The lowermost deposit derived from the Ground crater is Bogakubashi Lava ( Bo ). This lava is an andesite block lava over 20 m thick distributed from 1,130 to 700 m above sea level. From the radiometric carbon dating of charcoals below the lava, it is no doubt that the activity was during early Holocene. The eruptive source cannot be identified as the lava is widely covered by later ejecta. However, it is reasonable that the source is the Ground crater based on the distribution of the lava.

   Ground Crater Pyroclastic Flow Deposits ( Gf ) at 4.7 ka and 3.3 ka are distributed at the between 1,570 and 620 m above sea level, and reached the Shirogane Hot Spring. Their thicknesses are less than 10 m. Those two pyroclastic flows are shown combined on this geologic map because the distribution of the pyroclastic flow deposits of 4.7 ka is narrow. The pyroclastic flow deposits of 4.7 ka consist of scoria with little pumice as essential ejecta with many accessory and accidental materials as lithic fragments. The pyroclastic flow deposits of 3.3 ka are subdivided into upper and lower deposits. Essential components of ejecta of the upper unit are scoria and pumice while the lower is scoria. The lower unit contains many accessory and accidental lithic fragments in addition to essential ejecta. There is no evidence suggesting hiatus between upper and lower units. Among these essential ejecta, scoria is basaltic andesite and pumice is andesite. Judging from the lithofacies and the shape of the Ground crater, it seems that both 4.7 ka and 3.3 ka pyroclastic flow deposits were accompanied with collapse of the volcano.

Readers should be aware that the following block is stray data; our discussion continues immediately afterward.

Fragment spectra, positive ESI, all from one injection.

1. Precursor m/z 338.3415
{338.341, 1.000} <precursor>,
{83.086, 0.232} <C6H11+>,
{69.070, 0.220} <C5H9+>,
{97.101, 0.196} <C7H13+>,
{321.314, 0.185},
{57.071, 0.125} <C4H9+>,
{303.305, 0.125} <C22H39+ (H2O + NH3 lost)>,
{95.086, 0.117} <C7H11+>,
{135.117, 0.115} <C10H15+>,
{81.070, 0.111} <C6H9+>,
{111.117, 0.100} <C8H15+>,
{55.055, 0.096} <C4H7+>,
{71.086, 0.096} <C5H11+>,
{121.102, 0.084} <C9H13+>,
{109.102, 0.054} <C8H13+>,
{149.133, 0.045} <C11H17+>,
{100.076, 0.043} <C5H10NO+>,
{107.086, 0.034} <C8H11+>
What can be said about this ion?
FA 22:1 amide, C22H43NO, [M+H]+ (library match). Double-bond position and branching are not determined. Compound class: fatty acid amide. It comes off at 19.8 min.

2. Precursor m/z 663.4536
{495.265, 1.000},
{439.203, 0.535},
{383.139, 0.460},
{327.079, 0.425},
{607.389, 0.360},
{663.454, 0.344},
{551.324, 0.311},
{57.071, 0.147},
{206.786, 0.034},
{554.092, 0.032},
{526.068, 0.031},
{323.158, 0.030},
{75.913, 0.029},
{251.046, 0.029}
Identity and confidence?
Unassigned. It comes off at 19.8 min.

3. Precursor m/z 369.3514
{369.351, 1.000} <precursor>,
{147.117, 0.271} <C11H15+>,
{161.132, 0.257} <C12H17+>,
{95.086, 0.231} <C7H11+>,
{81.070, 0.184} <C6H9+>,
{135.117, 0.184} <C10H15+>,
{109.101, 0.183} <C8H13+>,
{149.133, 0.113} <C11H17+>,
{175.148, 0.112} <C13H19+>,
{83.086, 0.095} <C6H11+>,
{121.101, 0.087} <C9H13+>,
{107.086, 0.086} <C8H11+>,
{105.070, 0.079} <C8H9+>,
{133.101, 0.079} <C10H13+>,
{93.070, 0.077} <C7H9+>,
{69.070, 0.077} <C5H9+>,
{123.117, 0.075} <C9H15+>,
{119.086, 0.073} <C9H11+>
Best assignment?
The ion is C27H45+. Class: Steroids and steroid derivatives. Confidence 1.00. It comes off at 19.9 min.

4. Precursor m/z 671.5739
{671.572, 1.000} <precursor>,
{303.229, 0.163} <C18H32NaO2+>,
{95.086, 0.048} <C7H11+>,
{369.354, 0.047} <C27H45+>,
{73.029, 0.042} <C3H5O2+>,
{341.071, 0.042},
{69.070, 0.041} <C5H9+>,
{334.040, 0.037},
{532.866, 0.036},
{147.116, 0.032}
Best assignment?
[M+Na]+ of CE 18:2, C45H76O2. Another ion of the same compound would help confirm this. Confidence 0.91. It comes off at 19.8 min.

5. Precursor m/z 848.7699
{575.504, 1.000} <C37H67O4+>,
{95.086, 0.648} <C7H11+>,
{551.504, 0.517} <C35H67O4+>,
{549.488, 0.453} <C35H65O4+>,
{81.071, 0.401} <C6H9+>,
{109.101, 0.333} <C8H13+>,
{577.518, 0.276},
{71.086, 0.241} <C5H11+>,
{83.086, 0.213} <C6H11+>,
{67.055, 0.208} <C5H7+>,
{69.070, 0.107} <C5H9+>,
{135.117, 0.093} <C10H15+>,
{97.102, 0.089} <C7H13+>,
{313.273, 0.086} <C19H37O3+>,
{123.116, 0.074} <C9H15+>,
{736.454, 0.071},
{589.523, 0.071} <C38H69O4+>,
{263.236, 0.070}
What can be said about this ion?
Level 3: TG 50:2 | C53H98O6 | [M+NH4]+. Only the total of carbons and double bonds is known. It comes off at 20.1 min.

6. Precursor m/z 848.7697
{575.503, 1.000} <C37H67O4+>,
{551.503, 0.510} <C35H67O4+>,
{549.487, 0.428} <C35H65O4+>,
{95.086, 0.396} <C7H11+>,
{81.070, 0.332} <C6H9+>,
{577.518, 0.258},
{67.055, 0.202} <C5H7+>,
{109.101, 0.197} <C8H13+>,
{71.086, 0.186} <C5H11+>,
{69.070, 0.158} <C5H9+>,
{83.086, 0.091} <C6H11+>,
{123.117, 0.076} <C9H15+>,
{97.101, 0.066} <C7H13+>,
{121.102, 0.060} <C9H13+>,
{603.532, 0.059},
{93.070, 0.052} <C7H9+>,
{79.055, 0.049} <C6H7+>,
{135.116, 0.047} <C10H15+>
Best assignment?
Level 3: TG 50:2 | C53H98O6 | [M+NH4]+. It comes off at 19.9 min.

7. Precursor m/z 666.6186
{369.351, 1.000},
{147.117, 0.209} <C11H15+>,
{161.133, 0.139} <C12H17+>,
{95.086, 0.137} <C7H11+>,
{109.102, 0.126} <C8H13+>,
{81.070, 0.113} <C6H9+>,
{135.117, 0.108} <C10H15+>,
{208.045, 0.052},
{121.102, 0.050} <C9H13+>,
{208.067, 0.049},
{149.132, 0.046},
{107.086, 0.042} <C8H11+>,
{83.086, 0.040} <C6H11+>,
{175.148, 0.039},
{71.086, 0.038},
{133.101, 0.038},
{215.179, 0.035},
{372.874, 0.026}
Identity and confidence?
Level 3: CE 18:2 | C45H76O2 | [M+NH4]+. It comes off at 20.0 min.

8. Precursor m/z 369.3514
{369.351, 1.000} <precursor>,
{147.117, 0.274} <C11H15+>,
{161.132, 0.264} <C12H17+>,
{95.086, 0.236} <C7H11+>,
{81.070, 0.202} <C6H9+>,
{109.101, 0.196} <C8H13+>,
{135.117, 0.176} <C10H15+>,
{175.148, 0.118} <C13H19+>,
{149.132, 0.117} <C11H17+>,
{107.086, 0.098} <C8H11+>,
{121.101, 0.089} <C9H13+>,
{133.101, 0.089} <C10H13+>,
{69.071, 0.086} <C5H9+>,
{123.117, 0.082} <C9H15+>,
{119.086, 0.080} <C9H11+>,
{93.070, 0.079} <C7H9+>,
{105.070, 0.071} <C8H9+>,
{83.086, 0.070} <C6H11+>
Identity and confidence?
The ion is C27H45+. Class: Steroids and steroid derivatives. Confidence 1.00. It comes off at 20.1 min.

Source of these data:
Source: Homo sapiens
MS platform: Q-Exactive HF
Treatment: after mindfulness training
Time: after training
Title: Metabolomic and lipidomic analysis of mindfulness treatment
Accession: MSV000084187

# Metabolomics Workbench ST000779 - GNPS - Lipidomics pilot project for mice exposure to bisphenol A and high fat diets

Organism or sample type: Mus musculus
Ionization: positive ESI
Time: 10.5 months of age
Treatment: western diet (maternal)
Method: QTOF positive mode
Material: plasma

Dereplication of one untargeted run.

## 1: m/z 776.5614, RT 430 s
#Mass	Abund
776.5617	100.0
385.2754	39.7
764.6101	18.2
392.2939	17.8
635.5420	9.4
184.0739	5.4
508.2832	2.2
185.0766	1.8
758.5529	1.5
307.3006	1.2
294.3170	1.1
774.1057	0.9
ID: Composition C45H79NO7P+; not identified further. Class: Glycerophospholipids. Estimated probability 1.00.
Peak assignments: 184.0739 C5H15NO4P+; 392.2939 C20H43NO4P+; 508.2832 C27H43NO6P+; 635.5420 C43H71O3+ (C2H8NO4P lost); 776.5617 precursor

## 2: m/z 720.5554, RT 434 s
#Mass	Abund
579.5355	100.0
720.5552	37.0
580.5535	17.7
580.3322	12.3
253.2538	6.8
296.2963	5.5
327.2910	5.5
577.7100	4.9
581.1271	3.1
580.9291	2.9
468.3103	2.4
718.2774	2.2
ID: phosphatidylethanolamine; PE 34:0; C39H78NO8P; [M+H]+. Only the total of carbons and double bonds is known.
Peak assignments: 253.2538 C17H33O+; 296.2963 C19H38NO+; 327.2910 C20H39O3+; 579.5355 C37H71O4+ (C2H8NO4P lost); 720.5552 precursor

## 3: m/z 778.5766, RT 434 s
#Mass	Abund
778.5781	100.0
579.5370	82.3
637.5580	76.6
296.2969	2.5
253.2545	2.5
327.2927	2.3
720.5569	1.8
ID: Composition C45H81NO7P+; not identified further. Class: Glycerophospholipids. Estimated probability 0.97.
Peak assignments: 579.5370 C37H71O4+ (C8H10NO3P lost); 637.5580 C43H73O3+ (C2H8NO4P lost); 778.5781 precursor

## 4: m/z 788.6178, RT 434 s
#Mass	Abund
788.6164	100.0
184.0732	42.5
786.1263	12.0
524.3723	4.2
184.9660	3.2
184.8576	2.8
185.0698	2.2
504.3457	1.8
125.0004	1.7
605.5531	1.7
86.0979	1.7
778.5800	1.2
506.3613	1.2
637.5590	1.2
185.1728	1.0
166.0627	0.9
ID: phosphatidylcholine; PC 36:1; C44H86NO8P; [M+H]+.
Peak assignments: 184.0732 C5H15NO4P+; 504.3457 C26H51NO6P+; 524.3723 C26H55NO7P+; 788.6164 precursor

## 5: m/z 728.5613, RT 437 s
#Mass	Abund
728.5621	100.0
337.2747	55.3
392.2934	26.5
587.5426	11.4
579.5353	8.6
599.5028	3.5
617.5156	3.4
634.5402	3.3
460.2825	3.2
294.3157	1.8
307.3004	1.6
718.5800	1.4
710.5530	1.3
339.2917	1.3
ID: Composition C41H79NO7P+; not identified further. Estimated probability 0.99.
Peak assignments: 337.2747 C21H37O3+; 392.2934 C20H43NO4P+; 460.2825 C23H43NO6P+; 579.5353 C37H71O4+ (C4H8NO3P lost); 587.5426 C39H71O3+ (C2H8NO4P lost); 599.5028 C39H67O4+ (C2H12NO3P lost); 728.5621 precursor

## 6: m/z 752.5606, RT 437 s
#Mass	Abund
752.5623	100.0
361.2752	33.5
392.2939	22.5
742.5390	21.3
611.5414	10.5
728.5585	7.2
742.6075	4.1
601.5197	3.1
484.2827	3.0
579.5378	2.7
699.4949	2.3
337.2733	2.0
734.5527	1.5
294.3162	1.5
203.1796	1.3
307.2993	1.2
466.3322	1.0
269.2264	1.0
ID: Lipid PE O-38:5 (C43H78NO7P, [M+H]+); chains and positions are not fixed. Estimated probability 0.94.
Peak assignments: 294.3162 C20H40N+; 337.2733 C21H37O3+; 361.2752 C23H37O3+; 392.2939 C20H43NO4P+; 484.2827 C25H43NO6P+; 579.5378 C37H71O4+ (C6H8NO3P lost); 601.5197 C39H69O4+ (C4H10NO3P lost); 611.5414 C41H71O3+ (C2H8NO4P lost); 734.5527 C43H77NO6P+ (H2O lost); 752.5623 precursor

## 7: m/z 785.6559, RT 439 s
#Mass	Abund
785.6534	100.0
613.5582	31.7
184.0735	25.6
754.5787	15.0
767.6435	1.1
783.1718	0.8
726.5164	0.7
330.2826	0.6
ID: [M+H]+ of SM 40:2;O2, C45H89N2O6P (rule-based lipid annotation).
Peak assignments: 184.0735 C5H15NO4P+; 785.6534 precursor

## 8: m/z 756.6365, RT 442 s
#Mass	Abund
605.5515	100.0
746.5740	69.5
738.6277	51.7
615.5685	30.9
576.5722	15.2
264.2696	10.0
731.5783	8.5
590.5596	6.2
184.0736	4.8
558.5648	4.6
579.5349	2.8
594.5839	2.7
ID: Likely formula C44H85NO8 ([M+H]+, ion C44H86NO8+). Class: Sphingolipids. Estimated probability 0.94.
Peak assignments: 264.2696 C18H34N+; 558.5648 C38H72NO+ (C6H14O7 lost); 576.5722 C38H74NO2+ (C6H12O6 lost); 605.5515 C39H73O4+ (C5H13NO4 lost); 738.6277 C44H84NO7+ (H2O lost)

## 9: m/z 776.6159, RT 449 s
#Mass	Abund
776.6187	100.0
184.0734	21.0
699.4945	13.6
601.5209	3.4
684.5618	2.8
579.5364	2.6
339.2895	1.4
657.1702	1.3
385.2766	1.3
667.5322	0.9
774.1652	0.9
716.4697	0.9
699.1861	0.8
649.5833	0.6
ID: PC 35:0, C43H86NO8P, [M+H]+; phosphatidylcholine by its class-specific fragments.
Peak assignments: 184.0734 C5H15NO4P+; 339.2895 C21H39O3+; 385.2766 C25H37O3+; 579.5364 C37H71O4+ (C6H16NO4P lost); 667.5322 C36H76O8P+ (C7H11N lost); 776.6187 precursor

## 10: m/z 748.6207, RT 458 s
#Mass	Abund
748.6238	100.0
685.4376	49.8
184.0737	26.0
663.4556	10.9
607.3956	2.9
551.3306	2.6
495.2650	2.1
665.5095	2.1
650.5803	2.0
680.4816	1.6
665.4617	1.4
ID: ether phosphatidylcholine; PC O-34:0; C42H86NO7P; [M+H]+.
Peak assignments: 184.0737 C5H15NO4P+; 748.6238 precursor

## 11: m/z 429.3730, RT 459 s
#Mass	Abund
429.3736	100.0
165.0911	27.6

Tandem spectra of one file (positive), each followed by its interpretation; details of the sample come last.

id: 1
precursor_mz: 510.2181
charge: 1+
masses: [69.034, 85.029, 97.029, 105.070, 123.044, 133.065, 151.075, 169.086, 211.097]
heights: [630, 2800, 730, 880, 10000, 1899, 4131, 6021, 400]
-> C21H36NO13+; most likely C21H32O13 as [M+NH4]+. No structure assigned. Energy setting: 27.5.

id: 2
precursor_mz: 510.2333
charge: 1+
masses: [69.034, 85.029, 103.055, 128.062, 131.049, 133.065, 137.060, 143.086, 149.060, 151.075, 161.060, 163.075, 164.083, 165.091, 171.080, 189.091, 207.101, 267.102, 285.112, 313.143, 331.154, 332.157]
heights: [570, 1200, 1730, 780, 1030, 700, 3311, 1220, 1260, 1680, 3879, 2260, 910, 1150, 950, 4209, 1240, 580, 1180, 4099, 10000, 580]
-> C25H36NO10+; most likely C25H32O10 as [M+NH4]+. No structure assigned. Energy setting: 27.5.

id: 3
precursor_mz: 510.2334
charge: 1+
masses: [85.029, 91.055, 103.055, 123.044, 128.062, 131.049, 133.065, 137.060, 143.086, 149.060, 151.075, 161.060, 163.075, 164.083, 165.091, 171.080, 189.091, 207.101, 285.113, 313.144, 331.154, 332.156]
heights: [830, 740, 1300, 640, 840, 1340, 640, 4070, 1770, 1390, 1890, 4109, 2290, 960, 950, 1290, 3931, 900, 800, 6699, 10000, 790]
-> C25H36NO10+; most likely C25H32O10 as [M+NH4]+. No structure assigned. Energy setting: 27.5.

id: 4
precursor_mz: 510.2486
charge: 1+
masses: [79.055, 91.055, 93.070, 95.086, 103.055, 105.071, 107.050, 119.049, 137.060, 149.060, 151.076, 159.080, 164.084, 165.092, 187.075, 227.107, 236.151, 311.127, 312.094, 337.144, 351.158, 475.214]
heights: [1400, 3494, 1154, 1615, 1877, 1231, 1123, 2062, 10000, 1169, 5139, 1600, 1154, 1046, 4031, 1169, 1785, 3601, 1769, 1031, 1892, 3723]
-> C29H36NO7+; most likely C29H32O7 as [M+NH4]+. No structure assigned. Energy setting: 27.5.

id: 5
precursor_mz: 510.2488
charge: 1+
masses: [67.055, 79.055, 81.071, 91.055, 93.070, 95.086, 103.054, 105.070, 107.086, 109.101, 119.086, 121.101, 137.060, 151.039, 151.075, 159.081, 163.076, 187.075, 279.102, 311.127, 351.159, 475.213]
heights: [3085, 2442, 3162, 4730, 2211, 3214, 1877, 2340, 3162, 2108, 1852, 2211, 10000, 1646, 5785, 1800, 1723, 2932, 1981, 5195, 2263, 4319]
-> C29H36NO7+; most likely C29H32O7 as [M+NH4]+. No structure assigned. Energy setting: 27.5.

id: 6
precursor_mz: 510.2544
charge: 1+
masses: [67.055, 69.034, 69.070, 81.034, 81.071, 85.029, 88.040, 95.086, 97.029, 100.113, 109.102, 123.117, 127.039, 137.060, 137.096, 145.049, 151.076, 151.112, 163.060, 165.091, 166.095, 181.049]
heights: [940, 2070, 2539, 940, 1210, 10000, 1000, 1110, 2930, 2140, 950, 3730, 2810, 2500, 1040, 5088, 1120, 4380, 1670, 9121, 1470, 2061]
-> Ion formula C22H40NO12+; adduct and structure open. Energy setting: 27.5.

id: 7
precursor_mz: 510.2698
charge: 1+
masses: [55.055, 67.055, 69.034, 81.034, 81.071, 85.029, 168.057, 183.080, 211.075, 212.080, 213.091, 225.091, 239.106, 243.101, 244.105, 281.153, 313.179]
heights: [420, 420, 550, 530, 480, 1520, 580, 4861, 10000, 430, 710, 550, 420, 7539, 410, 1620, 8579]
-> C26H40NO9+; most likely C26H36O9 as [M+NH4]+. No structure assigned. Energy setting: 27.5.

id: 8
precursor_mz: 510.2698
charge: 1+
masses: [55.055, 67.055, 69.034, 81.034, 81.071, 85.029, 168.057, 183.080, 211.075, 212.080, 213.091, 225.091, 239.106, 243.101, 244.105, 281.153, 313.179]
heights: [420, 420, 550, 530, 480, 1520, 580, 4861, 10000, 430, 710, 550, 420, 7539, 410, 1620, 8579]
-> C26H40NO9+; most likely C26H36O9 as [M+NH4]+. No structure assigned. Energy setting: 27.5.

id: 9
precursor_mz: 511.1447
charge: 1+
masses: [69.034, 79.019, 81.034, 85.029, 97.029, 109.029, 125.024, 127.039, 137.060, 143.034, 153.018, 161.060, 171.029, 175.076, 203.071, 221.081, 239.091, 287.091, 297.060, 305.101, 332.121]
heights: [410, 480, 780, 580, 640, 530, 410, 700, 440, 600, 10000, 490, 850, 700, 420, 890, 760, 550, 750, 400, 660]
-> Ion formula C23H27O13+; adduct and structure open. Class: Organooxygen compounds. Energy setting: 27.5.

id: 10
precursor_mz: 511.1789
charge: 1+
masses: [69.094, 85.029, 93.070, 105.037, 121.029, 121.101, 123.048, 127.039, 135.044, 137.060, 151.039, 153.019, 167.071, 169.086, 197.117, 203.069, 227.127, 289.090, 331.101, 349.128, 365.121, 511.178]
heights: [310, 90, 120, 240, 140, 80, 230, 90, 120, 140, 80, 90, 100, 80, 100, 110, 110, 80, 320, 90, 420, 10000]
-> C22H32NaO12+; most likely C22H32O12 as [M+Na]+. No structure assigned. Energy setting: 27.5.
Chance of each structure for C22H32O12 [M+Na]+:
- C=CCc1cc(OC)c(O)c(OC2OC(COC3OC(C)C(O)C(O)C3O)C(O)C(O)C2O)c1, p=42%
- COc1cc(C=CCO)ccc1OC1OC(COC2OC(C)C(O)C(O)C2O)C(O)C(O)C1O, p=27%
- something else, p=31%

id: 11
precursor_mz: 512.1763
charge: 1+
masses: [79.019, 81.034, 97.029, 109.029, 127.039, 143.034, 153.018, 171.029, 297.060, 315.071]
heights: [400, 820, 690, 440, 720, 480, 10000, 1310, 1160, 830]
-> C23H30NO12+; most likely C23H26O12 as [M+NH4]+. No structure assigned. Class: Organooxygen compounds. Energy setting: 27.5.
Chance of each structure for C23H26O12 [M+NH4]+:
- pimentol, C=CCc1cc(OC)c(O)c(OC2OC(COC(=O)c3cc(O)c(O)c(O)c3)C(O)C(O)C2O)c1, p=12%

Ground Crater Pyroclastic Fall Deposits ( Gp ) derived from the Ground crater was erupted 3.3 ka and is widely distributed around the crater. The essential ejecta are scoria and pumice. Distal facies of this pyroclastic fall deposits ( Tk-2 ) is distributed in the ESE direction of the crater reaching near Obihiro City 70 km away.